- The Oxford Handbook of American Indian History
- America in 1492
- European Invasions and Early Settlement, 1500–1680
- Living in a Reordered World, 1680–1763
- The Age of Imperial Expansion, 1763–1821
- US Expansion and Its Consequences, 1815–1890
- Surviving in the Twentieth Century, 1890–1960
- The Indian Renaissance, 1960–2000: Stumbling to Victory, or Anecdotes of Persistence?
- Contemporary History: Native America in the Twenty-First Century
- The Great Lakes
- The Southwest
- The Plains
- The Pacific Northwest
- The South
- The Atlantic Northeast
- Indian Territory and Oklahoma
- The Great Basin
- Gender, Sexuality, and Family History: Naynaabeak’s Fishing Net
- Population, Health, and Public Welfare
- Native American Expressive Arts
- Collectors and Museums: From Cabinets of Curiosities to Indigenous Cultural Centers
- Indians in the Marketplace
- Intellectual History
- Treaties and Treaty Making
- Urban Native Histories
- American Indians in Popular Culture
- American Indians in World History
Abstract and Keywords
This chapter traces some of the routes of Native American intellectual exchange, a long, vibrant tradition of Native thinking and writing, which is only now being recovered, after centuries of suppression. It describes the Quiché Maya Popol Vuh and the Iroquois Great Law as important hubs in the network of an indigenous American intellectual tradition. This chapter provides an overview of Native American intellectual history and literature, focusing on the conversations and debates among indigenous writers, leaders, and activists over a wide geographic and temporal range. It also considers contributions and changes in the scholarship on Native American intellectual history and the relationship between intellectual labor and movements toward greater self-determination and decolonization.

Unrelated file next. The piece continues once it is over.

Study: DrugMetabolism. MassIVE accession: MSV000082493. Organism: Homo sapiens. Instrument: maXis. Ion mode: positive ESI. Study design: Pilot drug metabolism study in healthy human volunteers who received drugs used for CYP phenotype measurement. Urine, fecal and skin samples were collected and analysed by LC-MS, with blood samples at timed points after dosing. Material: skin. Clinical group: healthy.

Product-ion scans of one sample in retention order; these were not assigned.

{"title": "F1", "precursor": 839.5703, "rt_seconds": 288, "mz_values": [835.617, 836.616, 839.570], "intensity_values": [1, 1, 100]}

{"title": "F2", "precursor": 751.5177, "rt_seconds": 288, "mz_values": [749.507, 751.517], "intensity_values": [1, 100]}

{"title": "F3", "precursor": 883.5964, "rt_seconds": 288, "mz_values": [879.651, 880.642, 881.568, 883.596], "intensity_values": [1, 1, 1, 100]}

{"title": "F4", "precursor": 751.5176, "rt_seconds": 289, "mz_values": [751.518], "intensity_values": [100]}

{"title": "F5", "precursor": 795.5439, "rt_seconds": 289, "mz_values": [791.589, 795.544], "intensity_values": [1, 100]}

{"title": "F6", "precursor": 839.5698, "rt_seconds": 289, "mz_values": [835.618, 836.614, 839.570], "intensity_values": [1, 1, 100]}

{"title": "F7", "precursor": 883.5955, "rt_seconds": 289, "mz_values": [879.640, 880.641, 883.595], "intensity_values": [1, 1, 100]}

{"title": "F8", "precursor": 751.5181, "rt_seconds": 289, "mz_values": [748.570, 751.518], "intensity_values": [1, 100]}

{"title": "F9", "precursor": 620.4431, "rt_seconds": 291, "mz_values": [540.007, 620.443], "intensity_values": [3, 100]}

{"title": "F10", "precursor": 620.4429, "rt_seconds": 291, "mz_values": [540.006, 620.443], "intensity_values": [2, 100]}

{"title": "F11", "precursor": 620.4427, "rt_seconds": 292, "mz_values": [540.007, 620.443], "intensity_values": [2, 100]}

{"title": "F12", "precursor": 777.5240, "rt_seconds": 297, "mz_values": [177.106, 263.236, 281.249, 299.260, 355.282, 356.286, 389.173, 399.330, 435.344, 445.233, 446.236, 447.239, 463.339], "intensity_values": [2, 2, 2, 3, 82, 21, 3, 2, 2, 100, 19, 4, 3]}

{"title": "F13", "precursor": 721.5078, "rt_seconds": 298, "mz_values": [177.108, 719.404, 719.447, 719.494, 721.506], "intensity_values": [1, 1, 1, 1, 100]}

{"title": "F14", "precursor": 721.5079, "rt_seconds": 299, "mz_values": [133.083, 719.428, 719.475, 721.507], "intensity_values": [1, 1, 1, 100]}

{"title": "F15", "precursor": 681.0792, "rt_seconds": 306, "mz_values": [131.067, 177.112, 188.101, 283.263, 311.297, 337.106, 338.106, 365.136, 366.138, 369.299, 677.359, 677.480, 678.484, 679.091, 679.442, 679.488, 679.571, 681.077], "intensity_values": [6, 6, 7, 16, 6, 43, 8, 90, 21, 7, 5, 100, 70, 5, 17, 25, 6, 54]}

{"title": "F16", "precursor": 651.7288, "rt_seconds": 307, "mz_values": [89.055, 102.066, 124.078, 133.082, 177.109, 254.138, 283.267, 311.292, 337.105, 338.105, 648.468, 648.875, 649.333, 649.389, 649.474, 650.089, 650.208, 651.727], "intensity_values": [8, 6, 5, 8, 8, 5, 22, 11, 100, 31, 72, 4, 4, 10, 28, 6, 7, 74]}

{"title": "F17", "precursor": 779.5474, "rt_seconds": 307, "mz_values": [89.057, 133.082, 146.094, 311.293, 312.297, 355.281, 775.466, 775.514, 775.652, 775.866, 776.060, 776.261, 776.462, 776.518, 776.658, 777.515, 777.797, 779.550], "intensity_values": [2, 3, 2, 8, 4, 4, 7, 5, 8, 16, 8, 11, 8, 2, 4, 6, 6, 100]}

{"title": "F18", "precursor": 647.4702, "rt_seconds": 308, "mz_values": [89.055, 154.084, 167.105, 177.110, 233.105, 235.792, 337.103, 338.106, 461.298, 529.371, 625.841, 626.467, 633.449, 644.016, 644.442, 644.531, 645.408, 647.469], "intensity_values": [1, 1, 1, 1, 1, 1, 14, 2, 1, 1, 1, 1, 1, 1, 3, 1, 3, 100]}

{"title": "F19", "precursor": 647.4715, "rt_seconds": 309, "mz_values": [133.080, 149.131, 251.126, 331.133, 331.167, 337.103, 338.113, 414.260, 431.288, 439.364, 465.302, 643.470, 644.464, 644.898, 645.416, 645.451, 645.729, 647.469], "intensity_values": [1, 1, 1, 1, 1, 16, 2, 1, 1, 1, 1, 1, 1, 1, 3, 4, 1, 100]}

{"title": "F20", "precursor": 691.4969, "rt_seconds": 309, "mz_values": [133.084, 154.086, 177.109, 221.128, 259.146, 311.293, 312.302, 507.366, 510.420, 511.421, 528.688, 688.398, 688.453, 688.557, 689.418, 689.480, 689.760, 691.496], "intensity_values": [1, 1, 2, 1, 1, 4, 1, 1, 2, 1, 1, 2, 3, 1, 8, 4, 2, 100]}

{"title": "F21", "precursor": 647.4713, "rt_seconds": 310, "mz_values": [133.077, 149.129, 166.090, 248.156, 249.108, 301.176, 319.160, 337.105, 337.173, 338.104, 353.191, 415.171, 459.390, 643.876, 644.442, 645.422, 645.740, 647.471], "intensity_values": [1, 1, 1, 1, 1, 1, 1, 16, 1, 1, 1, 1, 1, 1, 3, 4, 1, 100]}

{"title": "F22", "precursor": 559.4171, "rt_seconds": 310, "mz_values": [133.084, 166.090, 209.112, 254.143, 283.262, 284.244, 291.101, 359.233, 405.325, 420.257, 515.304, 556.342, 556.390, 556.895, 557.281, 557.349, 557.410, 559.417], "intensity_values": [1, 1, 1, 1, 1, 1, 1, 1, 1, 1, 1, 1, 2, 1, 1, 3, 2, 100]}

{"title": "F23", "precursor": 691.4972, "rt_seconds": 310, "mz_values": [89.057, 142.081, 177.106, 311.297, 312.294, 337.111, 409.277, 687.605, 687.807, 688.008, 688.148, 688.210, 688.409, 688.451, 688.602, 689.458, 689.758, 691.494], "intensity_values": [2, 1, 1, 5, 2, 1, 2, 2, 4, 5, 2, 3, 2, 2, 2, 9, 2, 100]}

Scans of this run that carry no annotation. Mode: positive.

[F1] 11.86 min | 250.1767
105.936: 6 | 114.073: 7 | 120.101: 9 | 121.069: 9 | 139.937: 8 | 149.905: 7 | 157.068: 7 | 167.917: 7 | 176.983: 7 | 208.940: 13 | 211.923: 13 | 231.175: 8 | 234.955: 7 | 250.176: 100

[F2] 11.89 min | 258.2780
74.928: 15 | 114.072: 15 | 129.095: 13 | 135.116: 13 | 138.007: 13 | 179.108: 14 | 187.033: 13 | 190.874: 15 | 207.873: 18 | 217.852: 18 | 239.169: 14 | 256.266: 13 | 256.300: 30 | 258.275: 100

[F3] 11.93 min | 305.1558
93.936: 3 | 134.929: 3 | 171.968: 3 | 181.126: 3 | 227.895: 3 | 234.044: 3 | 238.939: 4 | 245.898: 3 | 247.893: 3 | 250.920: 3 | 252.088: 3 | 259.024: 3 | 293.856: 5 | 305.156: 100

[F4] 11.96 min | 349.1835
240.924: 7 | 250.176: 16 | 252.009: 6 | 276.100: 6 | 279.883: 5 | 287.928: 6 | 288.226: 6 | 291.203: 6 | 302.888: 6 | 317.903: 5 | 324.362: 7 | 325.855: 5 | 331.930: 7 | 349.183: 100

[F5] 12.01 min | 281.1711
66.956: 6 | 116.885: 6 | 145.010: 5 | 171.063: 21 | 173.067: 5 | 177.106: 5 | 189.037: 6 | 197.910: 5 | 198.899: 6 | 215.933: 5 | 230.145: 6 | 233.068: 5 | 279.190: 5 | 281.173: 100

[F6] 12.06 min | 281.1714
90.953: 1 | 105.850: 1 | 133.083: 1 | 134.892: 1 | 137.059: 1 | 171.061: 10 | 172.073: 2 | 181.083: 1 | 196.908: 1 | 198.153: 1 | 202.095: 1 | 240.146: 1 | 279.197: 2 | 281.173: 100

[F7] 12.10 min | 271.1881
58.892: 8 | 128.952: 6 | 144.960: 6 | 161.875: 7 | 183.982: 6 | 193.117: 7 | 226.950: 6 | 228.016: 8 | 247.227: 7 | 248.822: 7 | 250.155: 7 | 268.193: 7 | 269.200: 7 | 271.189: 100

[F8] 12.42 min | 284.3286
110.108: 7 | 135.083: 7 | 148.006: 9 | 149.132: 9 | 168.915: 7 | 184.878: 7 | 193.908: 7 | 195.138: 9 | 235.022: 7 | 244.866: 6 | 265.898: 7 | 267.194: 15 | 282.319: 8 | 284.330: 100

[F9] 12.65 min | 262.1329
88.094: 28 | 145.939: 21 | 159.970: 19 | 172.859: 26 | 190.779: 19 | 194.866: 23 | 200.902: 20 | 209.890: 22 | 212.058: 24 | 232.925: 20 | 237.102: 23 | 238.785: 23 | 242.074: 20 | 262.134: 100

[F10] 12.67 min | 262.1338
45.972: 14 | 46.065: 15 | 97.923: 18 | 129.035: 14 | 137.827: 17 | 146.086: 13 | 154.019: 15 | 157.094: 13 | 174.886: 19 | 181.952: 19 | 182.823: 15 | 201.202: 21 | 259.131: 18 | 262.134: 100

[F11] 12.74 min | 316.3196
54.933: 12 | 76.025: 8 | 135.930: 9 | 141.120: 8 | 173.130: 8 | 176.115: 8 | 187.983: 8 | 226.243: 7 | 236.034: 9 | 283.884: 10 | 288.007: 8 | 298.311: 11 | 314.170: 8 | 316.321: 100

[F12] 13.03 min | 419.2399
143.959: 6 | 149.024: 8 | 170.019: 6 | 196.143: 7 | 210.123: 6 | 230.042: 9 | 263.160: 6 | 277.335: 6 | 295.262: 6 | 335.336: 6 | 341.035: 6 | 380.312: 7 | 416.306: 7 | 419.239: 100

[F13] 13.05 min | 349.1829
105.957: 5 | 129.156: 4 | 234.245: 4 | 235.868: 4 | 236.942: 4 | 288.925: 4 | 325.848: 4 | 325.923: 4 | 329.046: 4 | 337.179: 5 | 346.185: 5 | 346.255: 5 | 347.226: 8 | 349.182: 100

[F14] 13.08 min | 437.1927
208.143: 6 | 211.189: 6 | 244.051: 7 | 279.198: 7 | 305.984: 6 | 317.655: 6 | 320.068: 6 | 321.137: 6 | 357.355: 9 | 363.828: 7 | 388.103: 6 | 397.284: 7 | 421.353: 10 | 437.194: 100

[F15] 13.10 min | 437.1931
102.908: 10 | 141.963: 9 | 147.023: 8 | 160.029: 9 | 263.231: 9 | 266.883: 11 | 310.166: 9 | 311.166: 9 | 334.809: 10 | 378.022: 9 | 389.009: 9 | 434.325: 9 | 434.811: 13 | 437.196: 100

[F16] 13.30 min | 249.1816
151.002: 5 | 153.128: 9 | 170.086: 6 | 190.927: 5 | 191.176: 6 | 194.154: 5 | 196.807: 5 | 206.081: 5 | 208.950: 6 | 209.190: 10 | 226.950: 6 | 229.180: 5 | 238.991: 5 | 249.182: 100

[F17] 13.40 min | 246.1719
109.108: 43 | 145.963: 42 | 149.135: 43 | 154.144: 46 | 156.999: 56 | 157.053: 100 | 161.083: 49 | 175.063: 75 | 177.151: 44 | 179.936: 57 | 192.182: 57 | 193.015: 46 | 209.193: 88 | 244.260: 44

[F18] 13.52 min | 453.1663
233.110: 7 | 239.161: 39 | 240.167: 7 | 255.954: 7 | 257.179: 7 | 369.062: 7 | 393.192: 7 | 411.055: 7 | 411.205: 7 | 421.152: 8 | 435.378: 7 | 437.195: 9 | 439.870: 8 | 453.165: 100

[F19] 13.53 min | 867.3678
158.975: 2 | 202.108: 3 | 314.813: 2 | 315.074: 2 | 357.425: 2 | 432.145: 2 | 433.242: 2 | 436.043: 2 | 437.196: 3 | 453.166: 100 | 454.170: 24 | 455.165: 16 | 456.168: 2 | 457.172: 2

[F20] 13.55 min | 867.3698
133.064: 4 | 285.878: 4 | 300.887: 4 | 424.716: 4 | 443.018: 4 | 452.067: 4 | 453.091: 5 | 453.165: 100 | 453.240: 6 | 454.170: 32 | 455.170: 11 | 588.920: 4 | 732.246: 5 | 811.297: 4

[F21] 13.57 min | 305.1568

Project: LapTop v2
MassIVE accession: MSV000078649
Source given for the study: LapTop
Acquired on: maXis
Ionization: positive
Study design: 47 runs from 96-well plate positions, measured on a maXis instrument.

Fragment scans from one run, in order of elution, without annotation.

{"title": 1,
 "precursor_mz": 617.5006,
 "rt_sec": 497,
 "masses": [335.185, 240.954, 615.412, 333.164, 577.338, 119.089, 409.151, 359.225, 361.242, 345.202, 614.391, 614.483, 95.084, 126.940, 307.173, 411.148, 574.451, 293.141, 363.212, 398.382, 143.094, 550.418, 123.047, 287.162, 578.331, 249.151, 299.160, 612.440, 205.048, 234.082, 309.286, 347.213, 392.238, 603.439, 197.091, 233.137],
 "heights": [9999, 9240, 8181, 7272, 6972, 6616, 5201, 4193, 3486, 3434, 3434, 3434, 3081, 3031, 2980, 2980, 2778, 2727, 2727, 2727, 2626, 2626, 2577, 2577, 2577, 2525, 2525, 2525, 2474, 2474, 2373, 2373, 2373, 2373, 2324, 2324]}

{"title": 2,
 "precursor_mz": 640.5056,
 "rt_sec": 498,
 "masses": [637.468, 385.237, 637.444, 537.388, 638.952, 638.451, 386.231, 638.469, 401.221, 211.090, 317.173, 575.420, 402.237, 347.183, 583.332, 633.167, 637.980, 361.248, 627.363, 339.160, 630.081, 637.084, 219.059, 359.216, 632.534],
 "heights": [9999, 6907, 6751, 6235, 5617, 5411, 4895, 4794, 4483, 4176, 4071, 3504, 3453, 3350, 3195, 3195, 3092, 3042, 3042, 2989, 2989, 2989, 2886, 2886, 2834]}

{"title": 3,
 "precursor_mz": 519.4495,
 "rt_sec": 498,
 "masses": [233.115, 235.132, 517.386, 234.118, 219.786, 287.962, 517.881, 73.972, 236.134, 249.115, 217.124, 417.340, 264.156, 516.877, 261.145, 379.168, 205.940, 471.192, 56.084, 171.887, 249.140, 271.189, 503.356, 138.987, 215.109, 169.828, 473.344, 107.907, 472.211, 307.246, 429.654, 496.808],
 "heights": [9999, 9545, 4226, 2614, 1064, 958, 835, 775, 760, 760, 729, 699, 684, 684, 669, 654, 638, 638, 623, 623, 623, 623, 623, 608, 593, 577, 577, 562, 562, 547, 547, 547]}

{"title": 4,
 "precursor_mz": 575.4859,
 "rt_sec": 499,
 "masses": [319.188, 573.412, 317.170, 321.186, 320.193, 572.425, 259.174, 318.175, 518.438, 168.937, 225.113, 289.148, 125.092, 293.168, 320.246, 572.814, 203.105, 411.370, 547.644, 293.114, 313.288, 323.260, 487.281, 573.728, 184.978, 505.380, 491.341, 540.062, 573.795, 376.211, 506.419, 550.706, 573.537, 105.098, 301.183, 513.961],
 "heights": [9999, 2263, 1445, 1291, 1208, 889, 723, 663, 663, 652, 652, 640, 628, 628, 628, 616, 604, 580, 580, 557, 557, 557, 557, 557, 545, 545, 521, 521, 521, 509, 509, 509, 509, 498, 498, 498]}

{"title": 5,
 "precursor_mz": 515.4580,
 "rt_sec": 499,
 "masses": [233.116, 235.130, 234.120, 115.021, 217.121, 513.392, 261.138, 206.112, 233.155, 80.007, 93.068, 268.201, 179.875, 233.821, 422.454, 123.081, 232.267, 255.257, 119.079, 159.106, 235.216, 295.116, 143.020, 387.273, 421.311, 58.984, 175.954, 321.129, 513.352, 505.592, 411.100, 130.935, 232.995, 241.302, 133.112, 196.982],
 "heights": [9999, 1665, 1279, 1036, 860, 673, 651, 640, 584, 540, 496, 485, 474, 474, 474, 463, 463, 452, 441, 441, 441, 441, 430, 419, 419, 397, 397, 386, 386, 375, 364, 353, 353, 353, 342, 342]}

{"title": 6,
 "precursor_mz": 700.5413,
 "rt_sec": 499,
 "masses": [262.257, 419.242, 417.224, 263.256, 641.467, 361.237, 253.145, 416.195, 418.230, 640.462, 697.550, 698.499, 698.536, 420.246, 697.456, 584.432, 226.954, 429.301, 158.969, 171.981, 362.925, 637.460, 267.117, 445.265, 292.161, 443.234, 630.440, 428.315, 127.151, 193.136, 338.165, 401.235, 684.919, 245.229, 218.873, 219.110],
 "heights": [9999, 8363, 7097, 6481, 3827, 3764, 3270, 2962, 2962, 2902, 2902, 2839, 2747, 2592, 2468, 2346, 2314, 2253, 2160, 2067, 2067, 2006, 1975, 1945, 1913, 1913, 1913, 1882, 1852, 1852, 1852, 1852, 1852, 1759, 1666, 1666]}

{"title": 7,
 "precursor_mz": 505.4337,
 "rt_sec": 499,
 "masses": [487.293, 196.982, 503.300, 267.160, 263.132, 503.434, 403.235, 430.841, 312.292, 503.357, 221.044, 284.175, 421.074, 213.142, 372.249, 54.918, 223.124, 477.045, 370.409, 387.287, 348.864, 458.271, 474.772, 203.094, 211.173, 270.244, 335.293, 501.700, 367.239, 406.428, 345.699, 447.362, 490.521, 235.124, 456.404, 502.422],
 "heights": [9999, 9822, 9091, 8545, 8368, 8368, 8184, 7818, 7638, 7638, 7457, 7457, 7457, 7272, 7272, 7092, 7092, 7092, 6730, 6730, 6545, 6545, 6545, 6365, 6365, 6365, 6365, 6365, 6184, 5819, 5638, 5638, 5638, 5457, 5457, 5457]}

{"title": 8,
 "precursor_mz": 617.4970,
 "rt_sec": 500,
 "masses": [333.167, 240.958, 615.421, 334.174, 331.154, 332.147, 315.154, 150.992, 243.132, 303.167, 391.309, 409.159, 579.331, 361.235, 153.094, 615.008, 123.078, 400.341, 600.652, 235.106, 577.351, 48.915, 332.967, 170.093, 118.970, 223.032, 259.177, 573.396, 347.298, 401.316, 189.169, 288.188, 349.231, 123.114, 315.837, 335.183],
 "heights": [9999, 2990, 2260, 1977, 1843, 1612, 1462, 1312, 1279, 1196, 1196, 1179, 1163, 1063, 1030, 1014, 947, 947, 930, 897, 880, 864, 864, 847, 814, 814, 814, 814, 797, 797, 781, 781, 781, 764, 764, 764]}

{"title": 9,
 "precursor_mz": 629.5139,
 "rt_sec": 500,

Lisa Brooks is Associate Professor of English and American Studies at Amherst College. Her first book, The Common Pot: The Recovery of Native Space in the Northeast (University of Minnesota Press 2008) reframes the historical and literary landscape of the American northeast. She served on the inaugural Council of the Native American and Indigenous Studies Association and currently serves on the Editorial Board of Studies in American Indian Literatures. In addition to her scholarly work, Brooks serves on the Advisory Board of Gedakina, a non-profit organization focused on indigenous cultural revitalization, educational outreach, and community wellness in New England.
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